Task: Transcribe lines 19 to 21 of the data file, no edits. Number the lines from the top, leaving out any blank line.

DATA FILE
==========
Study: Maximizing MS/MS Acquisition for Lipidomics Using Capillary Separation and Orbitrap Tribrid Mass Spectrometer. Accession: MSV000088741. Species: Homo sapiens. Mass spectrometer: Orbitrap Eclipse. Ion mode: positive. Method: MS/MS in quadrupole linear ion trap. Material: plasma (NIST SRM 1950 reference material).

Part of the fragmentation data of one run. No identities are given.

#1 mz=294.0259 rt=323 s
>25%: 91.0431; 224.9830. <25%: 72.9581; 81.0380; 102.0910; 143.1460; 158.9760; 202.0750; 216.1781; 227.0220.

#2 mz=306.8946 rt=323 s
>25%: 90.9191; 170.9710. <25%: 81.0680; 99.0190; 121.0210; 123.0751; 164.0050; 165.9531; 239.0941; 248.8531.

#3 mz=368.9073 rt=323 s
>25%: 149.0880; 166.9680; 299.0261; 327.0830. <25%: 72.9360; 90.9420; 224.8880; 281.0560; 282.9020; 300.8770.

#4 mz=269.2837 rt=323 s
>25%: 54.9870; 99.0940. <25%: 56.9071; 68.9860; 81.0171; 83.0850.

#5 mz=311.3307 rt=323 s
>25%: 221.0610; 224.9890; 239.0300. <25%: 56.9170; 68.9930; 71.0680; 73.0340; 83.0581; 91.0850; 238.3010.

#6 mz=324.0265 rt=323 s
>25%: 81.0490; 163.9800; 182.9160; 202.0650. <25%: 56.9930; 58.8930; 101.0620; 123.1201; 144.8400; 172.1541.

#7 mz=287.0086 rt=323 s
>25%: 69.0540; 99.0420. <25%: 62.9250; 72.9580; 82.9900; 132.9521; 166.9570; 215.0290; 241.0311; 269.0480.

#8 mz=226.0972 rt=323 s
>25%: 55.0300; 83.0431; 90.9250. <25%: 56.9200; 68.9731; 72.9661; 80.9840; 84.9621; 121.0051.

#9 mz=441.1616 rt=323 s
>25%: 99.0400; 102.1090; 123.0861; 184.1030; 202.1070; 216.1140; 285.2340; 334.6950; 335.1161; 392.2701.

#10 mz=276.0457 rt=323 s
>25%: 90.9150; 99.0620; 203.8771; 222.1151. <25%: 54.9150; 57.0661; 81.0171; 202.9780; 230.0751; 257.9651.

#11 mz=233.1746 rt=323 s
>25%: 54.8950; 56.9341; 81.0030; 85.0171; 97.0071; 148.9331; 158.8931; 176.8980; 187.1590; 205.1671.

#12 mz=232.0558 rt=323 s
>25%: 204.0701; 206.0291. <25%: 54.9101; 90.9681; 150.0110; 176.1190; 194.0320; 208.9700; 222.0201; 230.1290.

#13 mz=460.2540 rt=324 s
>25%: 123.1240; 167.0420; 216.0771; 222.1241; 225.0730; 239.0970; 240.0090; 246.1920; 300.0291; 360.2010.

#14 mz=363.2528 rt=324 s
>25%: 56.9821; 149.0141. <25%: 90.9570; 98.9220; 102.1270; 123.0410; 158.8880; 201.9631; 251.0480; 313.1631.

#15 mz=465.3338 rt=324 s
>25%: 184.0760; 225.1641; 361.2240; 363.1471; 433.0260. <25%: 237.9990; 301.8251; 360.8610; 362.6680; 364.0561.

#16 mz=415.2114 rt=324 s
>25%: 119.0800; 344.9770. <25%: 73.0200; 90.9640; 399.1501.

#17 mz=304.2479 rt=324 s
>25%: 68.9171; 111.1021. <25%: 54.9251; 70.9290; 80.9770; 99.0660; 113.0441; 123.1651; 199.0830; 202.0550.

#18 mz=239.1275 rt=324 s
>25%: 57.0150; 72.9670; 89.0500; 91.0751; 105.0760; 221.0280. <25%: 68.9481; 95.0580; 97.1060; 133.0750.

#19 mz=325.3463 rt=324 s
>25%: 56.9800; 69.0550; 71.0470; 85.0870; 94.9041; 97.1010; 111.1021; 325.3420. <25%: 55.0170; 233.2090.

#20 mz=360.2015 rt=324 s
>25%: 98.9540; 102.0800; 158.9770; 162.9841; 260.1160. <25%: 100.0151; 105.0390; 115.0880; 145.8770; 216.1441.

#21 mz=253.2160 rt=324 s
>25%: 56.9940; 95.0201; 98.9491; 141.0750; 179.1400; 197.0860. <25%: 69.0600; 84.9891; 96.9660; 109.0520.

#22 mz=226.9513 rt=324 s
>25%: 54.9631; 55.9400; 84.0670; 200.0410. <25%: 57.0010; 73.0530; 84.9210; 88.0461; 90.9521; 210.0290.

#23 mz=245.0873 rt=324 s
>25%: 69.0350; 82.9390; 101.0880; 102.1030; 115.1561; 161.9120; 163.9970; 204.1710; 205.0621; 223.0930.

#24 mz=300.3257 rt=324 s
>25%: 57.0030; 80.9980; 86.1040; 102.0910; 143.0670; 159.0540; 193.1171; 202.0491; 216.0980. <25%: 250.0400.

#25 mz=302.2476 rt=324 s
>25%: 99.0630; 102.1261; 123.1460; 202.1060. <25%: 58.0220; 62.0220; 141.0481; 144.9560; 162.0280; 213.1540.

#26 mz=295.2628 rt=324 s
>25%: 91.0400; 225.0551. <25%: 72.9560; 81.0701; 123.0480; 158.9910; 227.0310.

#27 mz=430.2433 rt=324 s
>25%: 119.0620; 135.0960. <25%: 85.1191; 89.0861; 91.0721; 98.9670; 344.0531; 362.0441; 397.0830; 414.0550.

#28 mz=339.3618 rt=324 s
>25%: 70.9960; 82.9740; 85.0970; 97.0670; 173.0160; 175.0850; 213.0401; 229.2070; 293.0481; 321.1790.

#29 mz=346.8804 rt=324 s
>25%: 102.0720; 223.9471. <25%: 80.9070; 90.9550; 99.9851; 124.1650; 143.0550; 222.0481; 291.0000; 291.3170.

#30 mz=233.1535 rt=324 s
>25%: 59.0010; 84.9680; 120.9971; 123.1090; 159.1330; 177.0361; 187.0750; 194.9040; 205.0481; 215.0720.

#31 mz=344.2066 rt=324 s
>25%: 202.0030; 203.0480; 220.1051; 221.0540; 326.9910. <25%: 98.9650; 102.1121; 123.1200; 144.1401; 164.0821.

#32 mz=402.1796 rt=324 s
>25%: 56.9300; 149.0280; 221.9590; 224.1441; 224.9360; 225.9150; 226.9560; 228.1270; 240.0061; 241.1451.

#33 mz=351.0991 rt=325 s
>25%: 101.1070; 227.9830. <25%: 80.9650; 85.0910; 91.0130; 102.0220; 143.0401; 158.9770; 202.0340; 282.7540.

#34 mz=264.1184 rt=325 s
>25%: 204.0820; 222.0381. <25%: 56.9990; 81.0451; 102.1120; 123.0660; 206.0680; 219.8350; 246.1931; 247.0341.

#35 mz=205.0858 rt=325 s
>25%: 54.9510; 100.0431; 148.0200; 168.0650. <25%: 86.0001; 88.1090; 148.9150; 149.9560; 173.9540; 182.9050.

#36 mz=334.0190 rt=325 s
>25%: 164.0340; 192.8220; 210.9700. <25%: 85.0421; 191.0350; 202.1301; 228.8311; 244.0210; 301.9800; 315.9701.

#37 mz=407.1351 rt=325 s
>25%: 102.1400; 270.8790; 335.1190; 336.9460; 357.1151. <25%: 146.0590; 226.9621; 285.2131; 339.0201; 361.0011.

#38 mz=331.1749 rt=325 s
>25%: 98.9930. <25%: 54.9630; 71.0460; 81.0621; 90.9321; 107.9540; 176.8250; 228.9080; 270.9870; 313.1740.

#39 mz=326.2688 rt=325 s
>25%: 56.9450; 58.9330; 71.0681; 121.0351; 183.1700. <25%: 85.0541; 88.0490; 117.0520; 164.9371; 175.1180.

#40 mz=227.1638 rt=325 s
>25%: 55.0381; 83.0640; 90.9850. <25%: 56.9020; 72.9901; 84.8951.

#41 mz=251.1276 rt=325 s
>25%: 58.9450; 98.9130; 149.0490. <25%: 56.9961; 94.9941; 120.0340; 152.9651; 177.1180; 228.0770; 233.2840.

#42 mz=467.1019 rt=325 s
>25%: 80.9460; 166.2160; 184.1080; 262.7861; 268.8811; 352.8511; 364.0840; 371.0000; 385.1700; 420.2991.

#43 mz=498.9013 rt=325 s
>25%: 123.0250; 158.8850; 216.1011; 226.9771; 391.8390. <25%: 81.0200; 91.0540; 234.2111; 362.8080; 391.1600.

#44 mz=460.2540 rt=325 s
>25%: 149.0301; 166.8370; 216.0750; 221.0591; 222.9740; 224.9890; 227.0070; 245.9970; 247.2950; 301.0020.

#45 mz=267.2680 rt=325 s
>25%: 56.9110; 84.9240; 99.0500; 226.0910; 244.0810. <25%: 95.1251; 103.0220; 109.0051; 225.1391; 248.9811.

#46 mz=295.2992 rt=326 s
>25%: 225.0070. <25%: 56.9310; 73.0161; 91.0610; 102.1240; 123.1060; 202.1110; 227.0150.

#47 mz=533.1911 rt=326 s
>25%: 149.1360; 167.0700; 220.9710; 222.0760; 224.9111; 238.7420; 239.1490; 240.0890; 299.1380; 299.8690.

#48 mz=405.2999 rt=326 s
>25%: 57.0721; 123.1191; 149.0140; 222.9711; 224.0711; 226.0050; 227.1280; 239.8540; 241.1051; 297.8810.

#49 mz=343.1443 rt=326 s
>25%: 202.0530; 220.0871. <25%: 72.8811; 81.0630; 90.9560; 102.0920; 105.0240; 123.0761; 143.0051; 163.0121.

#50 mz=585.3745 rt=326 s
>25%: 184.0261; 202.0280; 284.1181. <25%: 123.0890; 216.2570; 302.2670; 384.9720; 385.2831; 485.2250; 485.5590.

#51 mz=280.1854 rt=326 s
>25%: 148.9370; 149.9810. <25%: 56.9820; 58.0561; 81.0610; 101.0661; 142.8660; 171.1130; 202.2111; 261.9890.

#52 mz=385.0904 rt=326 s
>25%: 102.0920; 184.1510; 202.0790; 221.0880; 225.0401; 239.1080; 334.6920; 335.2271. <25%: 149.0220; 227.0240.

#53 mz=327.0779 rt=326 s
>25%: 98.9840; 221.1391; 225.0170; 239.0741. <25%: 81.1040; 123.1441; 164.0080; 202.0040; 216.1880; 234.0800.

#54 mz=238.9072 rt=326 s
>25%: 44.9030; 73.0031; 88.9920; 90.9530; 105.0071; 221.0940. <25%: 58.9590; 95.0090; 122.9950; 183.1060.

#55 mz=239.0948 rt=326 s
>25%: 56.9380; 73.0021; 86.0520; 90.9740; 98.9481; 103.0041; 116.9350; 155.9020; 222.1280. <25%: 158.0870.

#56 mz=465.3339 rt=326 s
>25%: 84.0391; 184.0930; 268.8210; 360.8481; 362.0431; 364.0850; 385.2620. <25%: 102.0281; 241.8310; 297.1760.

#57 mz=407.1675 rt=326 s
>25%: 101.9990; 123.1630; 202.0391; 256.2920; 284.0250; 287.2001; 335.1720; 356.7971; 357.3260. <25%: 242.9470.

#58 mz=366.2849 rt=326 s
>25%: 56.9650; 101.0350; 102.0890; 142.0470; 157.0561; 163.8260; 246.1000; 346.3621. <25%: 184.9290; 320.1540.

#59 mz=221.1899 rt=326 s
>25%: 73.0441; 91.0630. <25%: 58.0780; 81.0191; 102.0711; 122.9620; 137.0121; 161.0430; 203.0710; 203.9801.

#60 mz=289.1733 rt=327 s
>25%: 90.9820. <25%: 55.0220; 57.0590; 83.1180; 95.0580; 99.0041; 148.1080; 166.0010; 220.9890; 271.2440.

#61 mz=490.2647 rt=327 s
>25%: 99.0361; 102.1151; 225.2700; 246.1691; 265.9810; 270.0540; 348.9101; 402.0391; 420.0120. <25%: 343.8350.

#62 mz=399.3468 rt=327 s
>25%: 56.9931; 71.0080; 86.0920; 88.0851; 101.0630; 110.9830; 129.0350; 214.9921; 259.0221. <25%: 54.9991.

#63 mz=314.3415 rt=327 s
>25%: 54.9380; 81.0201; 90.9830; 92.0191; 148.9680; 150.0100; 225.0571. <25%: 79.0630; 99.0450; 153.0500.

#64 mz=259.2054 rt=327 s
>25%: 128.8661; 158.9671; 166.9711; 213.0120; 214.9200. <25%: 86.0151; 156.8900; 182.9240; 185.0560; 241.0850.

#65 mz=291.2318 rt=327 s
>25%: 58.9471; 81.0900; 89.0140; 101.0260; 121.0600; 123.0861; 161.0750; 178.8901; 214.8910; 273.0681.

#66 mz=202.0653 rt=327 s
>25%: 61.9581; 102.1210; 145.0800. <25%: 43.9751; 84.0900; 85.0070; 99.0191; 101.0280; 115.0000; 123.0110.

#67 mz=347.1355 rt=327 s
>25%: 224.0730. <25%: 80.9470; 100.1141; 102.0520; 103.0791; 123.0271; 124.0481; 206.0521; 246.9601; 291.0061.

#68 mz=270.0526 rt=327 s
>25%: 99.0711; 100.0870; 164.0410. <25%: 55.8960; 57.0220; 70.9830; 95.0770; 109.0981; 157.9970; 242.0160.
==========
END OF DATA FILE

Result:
#9 mz=441.1616 rt=323 s
>25%: 99.0400; 102.1090; 123.0861; 184.1030; 202.1070; 216.1140; 285.2340; 334.6950; 335.1161; 392.2701.

#10 mz=276.0457 rt=323 s